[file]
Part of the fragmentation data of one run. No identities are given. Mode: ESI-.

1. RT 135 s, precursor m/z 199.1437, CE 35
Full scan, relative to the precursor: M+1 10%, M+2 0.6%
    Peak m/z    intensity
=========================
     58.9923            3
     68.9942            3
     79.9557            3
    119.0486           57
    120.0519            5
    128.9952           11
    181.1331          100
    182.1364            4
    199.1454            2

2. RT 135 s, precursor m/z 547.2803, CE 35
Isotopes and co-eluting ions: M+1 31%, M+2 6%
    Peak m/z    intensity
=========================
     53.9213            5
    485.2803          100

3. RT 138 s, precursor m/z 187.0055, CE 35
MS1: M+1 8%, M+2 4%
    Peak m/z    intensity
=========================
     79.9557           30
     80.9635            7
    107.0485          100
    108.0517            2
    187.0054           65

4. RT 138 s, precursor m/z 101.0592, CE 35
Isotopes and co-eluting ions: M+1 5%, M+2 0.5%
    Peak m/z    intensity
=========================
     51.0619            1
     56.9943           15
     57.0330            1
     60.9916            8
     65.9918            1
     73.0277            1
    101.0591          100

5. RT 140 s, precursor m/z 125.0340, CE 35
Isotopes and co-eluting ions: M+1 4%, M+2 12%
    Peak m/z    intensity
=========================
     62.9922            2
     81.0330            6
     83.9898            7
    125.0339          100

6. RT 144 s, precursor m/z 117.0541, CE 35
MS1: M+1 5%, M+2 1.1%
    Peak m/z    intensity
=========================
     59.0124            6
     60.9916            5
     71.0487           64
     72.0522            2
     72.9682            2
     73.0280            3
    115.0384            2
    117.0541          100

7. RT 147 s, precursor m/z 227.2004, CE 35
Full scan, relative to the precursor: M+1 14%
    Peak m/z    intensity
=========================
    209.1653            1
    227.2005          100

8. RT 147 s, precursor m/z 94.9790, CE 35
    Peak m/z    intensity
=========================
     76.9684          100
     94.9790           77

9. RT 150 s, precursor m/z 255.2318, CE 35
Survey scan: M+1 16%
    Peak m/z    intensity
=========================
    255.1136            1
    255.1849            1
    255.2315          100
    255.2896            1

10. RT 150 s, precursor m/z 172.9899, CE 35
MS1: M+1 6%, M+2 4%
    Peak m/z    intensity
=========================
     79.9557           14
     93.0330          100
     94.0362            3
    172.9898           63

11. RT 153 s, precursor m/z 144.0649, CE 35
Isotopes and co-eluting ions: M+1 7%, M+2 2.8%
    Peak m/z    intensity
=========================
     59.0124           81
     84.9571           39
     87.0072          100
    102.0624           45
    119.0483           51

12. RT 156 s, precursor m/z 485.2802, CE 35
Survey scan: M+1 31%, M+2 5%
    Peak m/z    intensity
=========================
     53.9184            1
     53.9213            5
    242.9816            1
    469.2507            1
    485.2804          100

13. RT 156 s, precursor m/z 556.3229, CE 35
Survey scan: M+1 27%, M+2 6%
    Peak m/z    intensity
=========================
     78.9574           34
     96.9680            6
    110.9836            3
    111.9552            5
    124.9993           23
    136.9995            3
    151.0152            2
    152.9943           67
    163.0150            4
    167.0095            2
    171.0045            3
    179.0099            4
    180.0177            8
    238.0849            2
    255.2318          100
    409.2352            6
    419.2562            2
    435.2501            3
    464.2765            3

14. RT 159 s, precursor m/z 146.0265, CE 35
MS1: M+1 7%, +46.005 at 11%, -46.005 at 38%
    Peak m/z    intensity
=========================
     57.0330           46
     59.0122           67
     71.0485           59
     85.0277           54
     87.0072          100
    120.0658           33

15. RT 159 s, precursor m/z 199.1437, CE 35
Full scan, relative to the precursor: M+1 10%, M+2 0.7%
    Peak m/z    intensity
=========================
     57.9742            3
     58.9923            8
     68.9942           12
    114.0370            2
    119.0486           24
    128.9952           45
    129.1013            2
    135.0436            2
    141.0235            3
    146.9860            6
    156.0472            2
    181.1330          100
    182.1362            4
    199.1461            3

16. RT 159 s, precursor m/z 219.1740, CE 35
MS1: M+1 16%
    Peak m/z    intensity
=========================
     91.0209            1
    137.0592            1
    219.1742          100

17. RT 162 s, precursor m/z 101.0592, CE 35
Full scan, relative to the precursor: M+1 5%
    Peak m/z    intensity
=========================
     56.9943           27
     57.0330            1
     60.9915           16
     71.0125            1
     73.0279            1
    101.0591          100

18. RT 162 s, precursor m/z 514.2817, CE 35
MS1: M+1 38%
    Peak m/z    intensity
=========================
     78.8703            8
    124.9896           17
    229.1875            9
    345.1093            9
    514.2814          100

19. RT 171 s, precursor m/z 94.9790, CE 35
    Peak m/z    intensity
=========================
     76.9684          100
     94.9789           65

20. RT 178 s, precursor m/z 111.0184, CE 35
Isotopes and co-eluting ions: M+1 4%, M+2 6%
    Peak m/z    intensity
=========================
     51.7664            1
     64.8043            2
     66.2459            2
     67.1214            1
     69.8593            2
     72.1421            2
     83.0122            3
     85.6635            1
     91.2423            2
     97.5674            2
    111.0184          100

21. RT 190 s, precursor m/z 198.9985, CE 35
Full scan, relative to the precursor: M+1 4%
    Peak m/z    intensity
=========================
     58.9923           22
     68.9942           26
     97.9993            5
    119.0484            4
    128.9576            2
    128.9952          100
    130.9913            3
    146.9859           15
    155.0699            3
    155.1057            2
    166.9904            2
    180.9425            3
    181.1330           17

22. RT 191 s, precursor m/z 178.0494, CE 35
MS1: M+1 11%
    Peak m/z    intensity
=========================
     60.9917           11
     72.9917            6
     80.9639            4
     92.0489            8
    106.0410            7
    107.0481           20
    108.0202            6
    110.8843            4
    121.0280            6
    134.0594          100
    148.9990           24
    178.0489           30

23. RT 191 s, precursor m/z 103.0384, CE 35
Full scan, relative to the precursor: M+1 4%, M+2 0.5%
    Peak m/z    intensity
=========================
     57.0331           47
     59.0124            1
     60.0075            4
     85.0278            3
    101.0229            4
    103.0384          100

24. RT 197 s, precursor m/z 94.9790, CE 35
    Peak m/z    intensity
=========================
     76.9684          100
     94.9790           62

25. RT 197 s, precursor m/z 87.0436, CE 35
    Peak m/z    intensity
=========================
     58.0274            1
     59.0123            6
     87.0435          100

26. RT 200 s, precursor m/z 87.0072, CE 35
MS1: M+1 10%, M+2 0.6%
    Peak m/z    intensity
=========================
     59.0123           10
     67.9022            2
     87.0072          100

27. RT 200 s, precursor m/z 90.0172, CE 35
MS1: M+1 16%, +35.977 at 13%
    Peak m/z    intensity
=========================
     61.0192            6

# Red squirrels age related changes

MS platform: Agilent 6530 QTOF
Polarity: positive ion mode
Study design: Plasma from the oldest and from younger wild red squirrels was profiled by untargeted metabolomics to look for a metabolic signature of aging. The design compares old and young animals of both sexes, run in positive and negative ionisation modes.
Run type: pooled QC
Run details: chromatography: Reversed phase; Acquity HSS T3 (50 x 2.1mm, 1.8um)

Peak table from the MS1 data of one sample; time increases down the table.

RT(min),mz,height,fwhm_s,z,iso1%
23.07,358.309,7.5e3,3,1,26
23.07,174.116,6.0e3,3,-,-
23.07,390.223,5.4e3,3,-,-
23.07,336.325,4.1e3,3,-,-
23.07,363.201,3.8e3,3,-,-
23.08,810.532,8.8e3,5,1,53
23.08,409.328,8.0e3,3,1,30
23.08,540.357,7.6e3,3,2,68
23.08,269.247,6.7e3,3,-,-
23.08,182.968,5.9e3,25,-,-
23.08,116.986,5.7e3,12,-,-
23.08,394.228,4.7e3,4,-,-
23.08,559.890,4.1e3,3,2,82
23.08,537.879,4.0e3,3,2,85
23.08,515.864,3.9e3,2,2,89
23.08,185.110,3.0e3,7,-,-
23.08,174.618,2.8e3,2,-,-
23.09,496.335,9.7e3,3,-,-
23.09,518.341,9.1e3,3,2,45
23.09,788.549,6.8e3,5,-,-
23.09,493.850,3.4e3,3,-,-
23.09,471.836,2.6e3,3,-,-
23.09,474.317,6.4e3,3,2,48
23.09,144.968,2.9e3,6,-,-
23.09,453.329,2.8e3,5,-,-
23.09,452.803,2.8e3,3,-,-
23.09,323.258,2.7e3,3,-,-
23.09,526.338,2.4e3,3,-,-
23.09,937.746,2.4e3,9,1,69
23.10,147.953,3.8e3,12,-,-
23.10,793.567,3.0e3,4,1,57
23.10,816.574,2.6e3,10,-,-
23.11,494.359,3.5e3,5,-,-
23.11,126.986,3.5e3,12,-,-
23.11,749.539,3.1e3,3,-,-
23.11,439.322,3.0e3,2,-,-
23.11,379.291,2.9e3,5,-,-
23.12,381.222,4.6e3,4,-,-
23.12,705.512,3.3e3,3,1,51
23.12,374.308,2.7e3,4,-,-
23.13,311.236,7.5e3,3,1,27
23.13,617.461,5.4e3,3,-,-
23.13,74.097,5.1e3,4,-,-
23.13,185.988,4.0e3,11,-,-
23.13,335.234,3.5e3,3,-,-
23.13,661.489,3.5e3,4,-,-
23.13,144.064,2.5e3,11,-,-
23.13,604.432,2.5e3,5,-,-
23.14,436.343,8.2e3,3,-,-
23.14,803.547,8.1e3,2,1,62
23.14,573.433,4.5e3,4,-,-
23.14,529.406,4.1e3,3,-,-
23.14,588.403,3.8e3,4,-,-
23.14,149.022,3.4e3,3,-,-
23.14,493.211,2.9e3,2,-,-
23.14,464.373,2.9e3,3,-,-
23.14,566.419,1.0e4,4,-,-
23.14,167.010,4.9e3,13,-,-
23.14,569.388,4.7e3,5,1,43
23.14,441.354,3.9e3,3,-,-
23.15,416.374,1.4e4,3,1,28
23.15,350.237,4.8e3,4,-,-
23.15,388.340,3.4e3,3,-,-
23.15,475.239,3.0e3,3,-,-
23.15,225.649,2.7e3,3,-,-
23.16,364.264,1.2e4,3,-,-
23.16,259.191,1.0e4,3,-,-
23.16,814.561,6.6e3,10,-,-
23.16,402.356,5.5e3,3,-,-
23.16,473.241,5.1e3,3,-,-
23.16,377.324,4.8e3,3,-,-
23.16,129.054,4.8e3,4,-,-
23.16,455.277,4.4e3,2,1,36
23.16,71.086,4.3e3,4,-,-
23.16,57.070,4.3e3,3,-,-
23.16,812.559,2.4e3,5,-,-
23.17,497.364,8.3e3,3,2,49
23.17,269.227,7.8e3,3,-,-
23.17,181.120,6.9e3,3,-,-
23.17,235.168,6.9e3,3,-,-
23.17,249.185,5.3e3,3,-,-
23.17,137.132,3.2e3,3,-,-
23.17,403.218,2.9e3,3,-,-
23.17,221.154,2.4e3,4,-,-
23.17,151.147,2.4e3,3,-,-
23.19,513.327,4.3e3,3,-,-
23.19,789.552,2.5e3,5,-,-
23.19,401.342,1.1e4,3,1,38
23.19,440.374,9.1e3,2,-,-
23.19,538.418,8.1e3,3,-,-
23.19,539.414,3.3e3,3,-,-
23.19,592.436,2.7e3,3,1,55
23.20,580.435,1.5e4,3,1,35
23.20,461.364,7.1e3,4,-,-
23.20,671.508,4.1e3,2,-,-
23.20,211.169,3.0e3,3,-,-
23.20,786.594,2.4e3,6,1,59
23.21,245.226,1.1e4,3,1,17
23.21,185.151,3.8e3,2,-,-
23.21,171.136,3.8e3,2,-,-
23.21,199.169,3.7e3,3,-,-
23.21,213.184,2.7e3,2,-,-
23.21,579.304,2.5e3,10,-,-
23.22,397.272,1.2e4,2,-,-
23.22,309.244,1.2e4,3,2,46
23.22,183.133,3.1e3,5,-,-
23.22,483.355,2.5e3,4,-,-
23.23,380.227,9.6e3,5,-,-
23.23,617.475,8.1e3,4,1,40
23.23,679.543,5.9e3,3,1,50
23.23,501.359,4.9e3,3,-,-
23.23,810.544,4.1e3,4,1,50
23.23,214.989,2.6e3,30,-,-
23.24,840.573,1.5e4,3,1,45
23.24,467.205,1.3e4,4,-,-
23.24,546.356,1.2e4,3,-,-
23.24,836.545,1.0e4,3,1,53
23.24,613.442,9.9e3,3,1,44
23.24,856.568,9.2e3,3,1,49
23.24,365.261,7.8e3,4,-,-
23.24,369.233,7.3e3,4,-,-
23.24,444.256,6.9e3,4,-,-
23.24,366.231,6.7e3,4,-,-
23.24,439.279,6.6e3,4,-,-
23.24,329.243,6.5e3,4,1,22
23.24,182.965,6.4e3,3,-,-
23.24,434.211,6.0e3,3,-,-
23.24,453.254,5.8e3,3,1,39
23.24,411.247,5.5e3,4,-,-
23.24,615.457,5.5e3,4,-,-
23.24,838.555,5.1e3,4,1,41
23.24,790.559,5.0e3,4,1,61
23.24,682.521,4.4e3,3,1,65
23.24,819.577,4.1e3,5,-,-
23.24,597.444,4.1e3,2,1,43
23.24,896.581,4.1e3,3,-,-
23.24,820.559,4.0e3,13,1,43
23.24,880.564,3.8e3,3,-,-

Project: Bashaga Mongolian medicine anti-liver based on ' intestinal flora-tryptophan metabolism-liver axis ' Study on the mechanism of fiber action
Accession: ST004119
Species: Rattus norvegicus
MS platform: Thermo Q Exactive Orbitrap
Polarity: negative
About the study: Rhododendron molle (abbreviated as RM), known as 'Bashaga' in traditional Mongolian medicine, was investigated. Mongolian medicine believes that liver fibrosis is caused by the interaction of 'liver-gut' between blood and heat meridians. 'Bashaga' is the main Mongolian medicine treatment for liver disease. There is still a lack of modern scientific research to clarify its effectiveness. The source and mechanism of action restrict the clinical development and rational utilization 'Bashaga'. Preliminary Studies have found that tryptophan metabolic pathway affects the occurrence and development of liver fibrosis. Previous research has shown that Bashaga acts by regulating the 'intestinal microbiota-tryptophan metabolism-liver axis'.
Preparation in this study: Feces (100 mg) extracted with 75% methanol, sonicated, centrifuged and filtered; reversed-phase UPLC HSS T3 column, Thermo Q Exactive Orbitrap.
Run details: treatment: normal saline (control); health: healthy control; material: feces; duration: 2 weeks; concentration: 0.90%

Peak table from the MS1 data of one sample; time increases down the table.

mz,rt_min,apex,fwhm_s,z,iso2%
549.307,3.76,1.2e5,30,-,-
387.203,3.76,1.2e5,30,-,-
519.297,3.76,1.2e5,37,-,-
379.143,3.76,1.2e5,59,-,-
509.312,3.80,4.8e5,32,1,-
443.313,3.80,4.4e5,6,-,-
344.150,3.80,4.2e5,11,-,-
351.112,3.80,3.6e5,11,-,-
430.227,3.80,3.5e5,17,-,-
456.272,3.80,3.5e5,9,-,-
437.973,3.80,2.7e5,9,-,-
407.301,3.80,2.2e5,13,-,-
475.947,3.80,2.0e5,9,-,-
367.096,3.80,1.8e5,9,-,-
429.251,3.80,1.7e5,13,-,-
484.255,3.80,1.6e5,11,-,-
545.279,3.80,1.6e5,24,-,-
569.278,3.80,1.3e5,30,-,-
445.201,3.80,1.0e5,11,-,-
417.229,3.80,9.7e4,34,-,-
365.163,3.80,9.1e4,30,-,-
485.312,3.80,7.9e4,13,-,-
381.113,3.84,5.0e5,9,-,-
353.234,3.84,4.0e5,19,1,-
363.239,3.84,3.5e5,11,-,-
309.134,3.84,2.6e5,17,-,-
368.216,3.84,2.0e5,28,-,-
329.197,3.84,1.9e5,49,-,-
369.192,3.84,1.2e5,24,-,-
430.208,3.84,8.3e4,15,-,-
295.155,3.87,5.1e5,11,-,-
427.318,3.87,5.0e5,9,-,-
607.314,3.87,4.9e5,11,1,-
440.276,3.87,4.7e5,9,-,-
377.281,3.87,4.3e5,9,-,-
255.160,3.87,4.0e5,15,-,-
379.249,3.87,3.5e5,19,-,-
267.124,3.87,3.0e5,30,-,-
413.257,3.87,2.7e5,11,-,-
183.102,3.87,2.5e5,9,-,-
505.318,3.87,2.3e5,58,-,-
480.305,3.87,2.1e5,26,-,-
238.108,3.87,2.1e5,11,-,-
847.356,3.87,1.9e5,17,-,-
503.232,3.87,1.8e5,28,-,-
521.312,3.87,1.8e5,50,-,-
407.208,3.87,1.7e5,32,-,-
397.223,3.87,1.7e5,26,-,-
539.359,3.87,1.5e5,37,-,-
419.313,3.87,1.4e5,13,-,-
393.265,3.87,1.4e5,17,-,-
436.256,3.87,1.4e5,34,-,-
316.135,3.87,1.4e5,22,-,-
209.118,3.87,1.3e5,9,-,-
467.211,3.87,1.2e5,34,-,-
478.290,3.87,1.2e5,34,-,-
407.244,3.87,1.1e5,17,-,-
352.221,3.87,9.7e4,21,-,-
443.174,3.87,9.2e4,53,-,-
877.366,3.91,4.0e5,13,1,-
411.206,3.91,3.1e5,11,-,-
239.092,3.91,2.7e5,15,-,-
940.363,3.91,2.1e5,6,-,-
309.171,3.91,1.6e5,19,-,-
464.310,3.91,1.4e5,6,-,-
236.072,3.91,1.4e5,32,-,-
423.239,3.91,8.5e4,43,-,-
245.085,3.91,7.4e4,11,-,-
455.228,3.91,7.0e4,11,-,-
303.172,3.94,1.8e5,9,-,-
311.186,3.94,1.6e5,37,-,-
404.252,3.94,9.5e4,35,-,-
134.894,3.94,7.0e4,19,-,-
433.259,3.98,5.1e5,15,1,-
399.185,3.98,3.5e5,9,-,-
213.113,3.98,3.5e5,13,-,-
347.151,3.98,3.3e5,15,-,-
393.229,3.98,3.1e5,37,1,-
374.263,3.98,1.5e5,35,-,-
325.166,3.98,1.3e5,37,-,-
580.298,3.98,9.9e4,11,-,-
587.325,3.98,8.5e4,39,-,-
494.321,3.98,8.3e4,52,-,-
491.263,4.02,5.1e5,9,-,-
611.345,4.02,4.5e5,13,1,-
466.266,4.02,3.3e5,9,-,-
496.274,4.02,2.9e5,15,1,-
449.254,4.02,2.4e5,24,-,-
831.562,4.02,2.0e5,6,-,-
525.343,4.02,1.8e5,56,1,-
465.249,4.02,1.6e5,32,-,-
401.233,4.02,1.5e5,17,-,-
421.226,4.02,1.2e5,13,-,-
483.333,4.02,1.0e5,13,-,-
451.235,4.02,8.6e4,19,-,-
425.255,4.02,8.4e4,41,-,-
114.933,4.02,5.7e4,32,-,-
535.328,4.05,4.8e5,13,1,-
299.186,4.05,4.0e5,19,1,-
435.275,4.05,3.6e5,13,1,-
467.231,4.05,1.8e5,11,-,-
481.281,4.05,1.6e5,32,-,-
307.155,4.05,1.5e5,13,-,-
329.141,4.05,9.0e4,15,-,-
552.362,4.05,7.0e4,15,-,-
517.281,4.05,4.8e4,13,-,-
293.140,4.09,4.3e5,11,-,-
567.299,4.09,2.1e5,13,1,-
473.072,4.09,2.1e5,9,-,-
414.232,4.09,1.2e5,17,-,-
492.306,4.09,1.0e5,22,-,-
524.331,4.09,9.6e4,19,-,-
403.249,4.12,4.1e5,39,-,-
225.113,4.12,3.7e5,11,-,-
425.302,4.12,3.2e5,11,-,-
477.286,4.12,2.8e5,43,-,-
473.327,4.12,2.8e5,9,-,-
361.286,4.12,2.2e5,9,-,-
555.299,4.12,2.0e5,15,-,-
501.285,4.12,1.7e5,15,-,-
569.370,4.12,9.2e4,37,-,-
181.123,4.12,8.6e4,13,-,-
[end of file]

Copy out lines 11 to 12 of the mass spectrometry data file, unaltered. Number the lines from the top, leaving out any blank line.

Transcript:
    128.9952           11
    181.1331          100